Lowering Your Cholesterol For Heart Health.
Welcome Health Investigator, Caitlin, for this special cholesterol and heart health tip sheet.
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Cholesterol isn’t always bad. In fact, there are actually two main types of cholesterol.
Low-density lipoprotein (LDL) is considered “bad” cholesterol. This is the cholesterol that causes plaque buildup in your arteries and can lead to atherosclerosis. This, in turn, can lead to a high risk of a heart attack or stroke. The second main type of cholesterol is a high-density lipoprotein (HDL) which can actually benefit your heart and protect you from a heart attack or stroke. When thinking about heart health and maintaining healthy cholesterol levels, you want to think about lowering your LDL and raising your HDL. So, what are some ways that we can do that?
Eat a Healthy Diet
Typically, people who eat a diet full of processed and fatty foods also suffer from high cholesterol. Foods high in LDL include foods high in saturated fats found in many dairy products like cheese and butter, red meats, and processed foods such as sausage or bologna. Trans fat as also to be avoided as they reduce your HDL and raise your LDL. You can find trans fat in baked goods or fried foods. While you should avoid these foods listed above, you should also be adding more healthy vegetables, beans, and whole grains to your diet. Look for foods that are high in soluble fiber and polyunsaturated fats. For more ideas, here are 11 foods that Harvard Medical School recommends to lower your cholesterol.
Did you know that exercise can increase your levels of HDL in your body? It’s true! Research in the Journal of Obesity found that even in overweight or obese patients, frequent exercise can help lower high cholesterol levels. Consider finding an aerobic activity like walking, jogging, swimming, biking or even dancing to participate in weekly. Aerobic activity is the most frequently recommended activity for heart health. Strength training or yoga are additional forms of exercise to consider. These can be just as effective in reducing a person’s cholesterol levels and risk of heart disease.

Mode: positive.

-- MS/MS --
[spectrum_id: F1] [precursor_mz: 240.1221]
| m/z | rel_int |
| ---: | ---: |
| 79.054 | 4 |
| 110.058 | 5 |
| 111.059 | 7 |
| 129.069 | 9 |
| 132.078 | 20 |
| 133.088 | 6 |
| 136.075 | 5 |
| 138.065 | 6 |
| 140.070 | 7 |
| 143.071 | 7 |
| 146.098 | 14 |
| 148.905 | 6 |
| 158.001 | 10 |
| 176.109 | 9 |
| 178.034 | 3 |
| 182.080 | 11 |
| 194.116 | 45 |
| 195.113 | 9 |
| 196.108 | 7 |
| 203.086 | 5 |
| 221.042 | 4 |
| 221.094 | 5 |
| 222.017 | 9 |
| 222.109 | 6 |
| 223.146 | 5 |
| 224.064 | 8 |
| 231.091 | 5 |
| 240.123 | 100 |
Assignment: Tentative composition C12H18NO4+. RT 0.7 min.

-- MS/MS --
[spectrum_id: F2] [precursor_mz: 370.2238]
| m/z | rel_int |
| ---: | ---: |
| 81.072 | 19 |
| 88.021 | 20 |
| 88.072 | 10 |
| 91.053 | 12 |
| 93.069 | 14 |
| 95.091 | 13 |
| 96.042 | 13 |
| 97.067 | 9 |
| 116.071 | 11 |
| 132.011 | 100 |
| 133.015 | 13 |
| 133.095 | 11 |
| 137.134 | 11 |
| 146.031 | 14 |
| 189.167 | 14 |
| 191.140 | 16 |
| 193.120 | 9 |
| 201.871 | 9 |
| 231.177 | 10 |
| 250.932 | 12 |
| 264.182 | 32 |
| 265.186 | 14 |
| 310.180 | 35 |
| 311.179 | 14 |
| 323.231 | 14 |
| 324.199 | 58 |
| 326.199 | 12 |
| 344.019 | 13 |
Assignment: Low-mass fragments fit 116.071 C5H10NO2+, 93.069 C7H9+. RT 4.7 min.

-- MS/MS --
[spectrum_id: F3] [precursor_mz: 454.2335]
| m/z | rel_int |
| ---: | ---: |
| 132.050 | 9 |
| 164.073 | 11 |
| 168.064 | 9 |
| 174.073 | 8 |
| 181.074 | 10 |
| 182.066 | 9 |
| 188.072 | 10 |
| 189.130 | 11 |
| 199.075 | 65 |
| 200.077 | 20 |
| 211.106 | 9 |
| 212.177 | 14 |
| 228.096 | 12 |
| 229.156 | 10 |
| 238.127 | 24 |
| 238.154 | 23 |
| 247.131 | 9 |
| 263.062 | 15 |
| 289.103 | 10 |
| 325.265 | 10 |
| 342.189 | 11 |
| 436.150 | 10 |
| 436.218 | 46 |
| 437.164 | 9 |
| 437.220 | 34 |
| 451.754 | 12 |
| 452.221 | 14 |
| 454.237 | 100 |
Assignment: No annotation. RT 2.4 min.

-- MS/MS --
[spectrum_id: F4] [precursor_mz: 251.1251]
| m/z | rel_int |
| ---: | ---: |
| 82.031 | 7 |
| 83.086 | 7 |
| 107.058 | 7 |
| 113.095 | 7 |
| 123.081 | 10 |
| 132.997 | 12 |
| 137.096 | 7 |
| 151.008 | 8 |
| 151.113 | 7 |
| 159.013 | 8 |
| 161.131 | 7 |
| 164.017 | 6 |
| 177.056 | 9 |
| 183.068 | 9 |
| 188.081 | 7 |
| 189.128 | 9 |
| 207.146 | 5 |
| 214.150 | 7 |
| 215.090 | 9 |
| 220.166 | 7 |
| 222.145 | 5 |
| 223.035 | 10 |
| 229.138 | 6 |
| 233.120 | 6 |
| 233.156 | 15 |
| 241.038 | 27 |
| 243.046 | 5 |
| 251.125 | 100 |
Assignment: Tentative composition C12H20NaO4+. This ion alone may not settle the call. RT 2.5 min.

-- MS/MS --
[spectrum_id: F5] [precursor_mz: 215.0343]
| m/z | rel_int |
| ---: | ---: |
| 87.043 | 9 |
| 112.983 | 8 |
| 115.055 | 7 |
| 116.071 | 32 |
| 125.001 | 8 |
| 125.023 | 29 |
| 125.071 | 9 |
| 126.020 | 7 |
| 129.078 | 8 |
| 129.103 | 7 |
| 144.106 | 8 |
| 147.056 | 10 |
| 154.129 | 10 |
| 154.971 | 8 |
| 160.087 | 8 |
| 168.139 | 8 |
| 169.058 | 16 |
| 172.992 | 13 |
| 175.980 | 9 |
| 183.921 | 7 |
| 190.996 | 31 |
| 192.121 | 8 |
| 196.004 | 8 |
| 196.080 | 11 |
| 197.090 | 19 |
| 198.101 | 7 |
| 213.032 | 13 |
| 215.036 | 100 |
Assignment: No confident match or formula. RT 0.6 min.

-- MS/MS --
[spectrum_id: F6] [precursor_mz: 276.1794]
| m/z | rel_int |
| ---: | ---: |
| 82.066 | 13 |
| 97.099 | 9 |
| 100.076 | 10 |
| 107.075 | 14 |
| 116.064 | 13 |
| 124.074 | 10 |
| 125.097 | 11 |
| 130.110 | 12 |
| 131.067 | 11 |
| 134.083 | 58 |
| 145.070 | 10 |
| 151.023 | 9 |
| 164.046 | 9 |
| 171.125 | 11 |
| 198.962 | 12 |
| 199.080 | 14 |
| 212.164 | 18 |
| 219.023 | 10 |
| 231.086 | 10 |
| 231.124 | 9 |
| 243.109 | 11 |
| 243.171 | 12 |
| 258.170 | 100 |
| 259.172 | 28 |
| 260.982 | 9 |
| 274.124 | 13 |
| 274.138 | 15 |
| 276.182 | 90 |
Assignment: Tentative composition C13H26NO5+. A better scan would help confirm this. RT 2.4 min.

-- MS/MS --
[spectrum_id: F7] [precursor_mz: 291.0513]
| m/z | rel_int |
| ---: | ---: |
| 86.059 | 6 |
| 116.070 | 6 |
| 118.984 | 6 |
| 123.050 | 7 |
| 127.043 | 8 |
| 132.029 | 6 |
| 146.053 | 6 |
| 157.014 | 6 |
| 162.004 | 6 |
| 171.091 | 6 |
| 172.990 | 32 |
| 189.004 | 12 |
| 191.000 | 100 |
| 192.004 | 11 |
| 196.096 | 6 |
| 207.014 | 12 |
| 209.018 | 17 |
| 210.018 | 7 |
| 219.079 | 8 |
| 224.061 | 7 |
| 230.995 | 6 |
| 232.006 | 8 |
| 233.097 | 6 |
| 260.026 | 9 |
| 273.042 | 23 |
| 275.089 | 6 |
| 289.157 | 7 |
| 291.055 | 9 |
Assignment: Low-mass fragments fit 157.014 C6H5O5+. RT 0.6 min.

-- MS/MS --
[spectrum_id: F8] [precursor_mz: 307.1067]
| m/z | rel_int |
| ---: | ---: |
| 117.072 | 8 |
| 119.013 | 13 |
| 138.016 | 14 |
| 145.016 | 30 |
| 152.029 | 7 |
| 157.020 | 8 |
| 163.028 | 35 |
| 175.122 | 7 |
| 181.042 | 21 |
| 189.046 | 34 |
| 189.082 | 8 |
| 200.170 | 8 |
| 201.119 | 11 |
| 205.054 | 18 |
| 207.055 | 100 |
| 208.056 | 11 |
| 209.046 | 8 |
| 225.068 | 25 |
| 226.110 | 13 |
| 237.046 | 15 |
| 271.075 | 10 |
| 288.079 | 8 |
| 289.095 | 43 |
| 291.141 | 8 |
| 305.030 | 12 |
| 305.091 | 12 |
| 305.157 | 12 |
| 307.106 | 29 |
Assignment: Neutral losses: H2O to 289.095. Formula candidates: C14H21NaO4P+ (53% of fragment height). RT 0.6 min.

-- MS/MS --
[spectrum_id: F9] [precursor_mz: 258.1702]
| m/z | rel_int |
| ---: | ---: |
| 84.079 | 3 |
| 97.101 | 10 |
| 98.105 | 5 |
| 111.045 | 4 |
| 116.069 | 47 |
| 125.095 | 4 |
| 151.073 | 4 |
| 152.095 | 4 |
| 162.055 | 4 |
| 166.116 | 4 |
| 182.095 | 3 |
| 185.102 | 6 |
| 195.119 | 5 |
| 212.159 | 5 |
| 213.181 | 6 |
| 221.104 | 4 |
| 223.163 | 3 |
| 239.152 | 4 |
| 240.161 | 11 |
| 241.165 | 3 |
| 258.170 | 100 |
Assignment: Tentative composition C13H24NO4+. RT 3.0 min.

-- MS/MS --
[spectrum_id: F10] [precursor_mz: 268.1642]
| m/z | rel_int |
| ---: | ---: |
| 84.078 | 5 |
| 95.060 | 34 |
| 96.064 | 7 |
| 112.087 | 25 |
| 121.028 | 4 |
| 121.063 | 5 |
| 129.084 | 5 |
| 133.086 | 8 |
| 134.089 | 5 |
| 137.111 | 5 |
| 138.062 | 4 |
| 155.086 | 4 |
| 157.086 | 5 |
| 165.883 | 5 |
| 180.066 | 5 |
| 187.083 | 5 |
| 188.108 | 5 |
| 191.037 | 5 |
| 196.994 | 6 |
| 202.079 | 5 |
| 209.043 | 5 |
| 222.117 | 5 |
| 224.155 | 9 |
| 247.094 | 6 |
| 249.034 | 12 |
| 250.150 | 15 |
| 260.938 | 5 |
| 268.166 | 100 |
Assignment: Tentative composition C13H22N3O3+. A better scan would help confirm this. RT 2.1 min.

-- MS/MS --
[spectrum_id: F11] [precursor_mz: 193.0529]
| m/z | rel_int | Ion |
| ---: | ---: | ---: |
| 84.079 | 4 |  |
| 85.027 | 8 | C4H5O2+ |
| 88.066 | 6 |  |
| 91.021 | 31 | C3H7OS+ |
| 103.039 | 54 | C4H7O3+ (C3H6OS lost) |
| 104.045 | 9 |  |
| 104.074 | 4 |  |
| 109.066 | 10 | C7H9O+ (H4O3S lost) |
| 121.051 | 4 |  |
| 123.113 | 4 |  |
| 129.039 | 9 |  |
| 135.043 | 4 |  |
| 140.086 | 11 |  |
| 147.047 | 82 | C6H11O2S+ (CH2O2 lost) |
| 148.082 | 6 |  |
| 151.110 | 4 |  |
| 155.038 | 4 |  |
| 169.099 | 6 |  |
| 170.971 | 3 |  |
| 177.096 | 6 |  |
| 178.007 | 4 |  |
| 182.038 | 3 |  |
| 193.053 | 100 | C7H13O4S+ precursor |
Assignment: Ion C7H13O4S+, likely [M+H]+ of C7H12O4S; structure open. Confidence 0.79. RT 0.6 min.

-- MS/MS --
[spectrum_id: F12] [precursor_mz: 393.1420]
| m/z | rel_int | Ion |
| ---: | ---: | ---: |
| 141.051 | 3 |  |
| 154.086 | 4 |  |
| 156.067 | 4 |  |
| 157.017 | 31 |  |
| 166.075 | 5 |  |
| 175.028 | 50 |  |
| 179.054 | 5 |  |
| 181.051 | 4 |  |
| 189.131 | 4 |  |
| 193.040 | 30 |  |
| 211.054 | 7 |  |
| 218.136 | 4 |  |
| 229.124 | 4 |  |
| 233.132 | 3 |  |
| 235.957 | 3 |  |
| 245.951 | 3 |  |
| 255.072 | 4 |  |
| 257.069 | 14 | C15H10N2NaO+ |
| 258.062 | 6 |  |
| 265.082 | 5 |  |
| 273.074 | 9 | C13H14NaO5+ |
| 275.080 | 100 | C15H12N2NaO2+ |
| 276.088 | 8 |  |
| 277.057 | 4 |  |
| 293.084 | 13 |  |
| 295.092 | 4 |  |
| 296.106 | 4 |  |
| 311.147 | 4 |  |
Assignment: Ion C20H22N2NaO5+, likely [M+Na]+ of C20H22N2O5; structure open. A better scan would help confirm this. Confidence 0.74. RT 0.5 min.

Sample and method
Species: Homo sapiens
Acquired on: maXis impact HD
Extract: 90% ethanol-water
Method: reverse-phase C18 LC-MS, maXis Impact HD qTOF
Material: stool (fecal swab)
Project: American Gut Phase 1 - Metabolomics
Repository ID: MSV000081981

In the event that you have dangerously high cholesterol, your doctor will certainly consider using medications to lower your cholesterol. Statins are most often prescribed to reduce high cholesterol. However, blood thinners are sometimes prescribed to patients with a history of blood clots. While both medications do their jobs well, they both also offer an added risk. Statins have a history of causing muscle and liver damage along with memory issues, and blood thinners have been known to cause severe bleeding. For example, thousands of patients taking the blood thinner Xarelto have filed lawsuits due to incidents of severe bleeding and death caused by the anticoagulant. It is also important to explore natural preventative measures like diet and exercise to reduce your cholesterol. This is, of course, in addition to other possible measures.
Making small changes to your daily diet and lifestyle routine can be incredibly impactful. As you make these changes, don’t forget to share your experiences with family and friends and encourage them to commit to similar healthy habits this year. With more awareness and effort to reduce risk factors, America has a chance to change our current heart disease statistics.